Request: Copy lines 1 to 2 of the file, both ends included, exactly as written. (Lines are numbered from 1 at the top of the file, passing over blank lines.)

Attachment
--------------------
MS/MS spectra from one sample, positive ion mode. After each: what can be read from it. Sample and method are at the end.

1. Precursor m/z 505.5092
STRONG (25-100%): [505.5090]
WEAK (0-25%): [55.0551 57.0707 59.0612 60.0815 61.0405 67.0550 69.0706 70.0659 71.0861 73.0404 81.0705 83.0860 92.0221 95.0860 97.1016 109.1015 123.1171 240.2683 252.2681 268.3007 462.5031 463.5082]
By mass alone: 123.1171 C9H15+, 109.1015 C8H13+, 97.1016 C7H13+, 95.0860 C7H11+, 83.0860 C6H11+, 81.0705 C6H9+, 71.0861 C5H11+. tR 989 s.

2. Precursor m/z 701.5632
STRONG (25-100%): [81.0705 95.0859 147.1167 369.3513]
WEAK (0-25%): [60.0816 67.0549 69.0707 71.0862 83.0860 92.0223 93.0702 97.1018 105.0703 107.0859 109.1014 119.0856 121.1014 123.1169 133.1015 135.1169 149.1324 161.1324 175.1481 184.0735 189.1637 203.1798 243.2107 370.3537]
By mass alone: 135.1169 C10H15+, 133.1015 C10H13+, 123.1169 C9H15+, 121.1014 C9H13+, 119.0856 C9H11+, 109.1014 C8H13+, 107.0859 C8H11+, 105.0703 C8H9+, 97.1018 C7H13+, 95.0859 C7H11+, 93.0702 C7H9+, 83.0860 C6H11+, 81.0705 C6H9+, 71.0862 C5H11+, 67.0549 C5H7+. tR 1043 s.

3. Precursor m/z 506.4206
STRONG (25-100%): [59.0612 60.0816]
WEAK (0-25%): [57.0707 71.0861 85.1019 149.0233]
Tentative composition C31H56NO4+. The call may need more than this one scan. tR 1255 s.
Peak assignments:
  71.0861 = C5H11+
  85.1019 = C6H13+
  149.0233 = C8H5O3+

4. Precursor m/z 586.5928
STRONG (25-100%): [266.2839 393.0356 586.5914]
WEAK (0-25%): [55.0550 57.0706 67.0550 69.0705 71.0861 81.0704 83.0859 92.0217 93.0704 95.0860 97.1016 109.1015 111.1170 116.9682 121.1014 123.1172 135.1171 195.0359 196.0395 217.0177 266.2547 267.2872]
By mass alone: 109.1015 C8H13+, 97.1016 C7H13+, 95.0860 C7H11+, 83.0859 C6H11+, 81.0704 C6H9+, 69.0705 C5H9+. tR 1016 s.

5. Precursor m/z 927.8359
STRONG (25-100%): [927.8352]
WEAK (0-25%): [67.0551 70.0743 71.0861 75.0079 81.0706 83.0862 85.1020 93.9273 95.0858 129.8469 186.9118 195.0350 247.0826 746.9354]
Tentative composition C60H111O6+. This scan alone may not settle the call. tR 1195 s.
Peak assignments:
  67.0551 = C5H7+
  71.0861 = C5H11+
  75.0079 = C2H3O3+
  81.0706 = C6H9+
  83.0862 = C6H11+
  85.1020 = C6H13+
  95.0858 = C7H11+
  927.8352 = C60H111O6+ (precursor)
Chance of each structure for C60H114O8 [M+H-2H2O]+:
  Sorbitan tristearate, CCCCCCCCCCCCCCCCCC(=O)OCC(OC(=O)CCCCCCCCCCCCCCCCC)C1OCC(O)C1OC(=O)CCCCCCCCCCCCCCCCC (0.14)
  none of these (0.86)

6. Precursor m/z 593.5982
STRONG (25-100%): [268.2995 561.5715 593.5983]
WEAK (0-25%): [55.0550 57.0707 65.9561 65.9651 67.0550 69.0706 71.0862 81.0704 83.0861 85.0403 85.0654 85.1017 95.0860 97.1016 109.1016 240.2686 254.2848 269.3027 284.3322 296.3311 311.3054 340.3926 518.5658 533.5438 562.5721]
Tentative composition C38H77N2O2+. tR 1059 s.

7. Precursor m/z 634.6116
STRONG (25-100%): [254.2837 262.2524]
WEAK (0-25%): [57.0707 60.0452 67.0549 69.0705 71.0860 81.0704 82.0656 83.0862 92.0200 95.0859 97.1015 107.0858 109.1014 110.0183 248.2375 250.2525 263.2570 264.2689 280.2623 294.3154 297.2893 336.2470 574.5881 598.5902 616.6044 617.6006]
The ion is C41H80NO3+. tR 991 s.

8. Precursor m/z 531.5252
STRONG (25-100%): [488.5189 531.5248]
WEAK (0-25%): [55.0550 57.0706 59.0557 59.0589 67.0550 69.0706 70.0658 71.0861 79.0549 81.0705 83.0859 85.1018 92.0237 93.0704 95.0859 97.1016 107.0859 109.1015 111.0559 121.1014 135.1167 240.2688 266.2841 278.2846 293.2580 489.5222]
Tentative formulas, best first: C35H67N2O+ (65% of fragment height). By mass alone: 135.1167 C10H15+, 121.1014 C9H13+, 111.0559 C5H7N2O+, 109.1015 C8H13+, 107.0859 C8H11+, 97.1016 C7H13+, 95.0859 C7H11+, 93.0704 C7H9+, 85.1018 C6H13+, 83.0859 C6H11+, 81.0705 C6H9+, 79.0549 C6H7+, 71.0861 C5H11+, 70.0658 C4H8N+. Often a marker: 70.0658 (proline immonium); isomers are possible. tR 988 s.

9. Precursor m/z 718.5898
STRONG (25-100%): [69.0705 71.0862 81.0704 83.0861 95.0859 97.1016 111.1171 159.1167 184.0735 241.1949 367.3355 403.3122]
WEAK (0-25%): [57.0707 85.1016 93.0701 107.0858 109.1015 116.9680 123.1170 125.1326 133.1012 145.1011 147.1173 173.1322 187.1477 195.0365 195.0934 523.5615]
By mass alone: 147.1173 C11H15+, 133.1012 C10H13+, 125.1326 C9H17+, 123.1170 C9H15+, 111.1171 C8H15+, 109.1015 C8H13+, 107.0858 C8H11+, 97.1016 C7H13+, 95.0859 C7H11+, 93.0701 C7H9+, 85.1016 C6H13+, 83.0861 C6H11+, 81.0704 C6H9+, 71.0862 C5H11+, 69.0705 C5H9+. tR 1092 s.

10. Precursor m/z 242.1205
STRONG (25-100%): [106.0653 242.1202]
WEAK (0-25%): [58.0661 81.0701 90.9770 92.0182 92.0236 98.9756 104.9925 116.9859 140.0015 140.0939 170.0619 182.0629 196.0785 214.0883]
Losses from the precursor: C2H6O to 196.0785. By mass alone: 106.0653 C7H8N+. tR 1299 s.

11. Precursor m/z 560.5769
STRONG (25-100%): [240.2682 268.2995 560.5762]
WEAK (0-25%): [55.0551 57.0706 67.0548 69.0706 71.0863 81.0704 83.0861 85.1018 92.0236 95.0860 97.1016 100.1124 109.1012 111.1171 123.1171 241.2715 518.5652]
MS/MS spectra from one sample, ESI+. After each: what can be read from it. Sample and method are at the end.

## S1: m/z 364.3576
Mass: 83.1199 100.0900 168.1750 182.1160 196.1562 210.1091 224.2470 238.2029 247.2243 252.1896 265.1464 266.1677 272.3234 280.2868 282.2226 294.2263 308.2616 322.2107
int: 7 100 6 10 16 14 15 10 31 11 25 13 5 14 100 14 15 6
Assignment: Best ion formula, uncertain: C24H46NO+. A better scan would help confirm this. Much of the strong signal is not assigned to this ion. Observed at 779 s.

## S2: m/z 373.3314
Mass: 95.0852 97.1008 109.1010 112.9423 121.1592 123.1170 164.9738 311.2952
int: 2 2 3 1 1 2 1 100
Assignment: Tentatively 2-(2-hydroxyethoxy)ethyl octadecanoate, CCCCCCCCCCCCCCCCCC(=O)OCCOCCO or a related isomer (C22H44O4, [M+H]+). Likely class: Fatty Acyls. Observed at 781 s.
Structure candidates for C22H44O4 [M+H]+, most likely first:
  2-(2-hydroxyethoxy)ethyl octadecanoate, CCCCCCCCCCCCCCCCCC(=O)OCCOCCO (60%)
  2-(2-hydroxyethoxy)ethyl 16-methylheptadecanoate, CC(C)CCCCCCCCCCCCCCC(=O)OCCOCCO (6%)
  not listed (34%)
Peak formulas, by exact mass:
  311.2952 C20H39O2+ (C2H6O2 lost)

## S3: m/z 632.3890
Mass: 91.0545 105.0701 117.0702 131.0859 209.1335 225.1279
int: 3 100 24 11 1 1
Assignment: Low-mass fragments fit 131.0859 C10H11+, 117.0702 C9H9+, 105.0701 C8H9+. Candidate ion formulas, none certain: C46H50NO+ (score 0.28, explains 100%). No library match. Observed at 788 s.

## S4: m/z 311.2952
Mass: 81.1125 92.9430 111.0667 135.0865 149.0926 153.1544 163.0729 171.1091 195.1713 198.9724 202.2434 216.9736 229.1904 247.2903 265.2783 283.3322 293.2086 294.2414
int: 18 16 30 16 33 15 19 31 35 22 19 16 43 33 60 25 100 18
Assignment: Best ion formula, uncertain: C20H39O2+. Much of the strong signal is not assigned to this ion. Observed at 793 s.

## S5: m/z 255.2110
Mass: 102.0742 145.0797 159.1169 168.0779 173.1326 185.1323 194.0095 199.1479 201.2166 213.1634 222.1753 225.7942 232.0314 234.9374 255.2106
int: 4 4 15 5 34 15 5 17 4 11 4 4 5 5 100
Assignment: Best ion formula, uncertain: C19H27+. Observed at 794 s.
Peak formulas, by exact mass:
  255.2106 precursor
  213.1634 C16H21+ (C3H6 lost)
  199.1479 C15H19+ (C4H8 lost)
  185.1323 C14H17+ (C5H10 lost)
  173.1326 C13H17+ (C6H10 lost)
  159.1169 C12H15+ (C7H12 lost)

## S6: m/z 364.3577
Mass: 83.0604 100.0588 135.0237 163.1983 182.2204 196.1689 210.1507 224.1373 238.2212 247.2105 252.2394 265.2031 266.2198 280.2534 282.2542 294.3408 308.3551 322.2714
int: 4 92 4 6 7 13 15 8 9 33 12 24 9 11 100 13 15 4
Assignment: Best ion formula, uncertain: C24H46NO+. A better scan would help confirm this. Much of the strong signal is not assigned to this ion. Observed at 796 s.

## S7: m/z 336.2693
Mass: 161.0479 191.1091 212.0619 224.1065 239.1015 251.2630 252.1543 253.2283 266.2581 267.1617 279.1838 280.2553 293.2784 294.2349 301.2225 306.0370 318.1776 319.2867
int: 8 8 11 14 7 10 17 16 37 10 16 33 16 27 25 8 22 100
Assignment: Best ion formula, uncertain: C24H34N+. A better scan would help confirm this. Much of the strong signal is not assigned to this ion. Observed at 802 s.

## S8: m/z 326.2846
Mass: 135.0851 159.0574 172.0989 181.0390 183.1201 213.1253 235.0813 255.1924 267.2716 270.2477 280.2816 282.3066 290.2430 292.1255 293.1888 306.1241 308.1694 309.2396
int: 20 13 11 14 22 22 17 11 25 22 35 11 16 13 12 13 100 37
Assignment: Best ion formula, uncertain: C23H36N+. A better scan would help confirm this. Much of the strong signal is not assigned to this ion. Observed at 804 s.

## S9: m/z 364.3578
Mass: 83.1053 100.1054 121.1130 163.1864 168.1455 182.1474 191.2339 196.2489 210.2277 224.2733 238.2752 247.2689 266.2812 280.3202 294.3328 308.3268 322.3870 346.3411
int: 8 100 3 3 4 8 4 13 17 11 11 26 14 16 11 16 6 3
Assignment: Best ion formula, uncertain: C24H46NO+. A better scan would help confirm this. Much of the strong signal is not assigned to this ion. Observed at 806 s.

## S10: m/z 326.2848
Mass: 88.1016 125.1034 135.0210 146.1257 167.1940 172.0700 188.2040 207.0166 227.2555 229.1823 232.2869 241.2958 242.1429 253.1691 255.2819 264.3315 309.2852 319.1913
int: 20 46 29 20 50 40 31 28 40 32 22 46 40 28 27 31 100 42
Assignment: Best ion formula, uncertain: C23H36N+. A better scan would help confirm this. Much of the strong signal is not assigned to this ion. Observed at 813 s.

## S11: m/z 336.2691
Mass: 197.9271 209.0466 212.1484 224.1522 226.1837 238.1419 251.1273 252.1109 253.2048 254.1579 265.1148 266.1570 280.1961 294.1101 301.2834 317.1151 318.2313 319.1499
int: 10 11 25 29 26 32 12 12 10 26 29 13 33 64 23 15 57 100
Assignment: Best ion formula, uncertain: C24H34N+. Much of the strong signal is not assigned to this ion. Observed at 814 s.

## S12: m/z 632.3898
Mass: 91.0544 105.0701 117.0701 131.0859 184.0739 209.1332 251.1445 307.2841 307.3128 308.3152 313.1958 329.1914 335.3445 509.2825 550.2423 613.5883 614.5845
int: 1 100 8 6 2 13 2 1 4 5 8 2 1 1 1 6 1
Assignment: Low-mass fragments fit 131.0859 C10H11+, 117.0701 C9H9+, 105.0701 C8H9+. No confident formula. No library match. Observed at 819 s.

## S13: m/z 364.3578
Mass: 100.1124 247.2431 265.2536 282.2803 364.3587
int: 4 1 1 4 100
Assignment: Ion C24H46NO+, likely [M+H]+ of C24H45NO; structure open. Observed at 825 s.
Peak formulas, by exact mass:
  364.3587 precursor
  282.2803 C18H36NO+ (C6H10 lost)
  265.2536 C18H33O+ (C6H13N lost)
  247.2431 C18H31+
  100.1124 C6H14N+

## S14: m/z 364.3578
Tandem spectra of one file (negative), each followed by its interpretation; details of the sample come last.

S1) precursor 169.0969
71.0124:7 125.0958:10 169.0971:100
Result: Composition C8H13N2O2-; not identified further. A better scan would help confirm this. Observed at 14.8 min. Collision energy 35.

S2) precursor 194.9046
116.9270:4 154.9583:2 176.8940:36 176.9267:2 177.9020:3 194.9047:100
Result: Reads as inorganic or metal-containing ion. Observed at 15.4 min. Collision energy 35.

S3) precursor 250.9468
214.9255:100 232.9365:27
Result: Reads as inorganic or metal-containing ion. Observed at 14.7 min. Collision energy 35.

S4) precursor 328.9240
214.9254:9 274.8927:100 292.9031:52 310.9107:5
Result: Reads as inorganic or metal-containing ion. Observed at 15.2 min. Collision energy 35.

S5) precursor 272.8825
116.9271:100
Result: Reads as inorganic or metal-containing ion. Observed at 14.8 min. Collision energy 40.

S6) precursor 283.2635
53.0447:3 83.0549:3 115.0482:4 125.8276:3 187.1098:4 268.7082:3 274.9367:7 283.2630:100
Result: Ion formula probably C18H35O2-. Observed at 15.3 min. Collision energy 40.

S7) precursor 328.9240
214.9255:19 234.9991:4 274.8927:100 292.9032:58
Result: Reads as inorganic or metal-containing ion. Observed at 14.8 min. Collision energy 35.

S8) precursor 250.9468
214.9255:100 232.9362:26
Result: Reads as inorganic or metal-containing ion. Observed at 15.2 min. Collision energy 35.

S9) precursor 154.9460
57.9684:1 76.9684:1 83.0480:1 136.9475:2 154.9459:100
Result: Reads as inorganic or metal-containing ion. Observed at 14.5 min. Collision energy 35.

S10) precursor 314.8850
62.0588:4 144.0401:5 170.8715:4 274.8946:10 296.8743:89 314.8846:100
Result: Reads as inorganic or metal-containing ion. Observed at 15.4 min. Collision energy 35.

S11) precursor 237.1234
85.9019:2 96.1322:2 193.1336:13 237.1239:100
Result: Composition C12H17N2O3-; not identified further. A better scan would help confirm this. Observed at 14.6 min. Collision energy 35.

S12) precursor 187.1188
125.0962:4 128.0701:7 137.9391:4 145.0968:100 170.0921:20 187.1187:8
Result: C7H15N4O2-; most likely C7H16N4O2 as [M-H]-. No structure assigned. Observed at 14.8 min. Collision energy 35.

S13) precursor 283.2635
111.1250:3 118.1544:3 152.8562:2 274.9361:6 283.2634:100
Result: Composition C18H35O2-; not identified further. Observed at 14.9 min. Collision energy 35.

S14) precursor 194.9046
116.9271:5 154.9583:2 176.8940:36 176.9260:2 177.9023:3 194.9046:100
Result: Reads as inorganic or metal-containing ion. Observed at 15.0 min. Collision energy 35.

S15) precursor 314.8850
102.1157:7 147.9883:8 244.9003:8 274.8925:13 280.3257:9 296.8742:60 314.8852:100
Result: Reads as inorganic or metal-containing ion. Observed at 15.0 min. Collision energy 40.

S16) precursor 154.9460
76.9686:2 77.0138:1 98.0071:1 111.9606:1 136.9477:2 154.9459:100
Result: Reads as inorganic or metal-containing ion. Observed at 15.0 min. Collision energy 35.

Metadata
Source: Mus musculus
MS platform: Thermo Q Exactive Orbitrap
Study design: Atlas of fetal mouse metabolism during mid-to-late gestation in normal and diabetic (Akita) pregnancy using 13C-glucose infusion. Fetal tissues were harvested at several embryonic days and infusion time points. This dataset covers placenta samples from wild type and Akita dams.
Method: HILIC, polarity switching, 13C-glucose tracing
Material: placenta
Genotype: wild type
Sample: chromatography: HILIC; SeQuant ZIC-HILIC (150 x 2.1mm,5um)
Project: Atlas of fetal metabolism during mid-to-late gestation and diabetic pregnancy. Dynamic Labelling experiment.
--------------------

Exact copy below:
MS/MS spectra from one sample, positive ion mode. After each: what can be read from it. Sample and method are at the end.

1. Precursor m/z 505.5092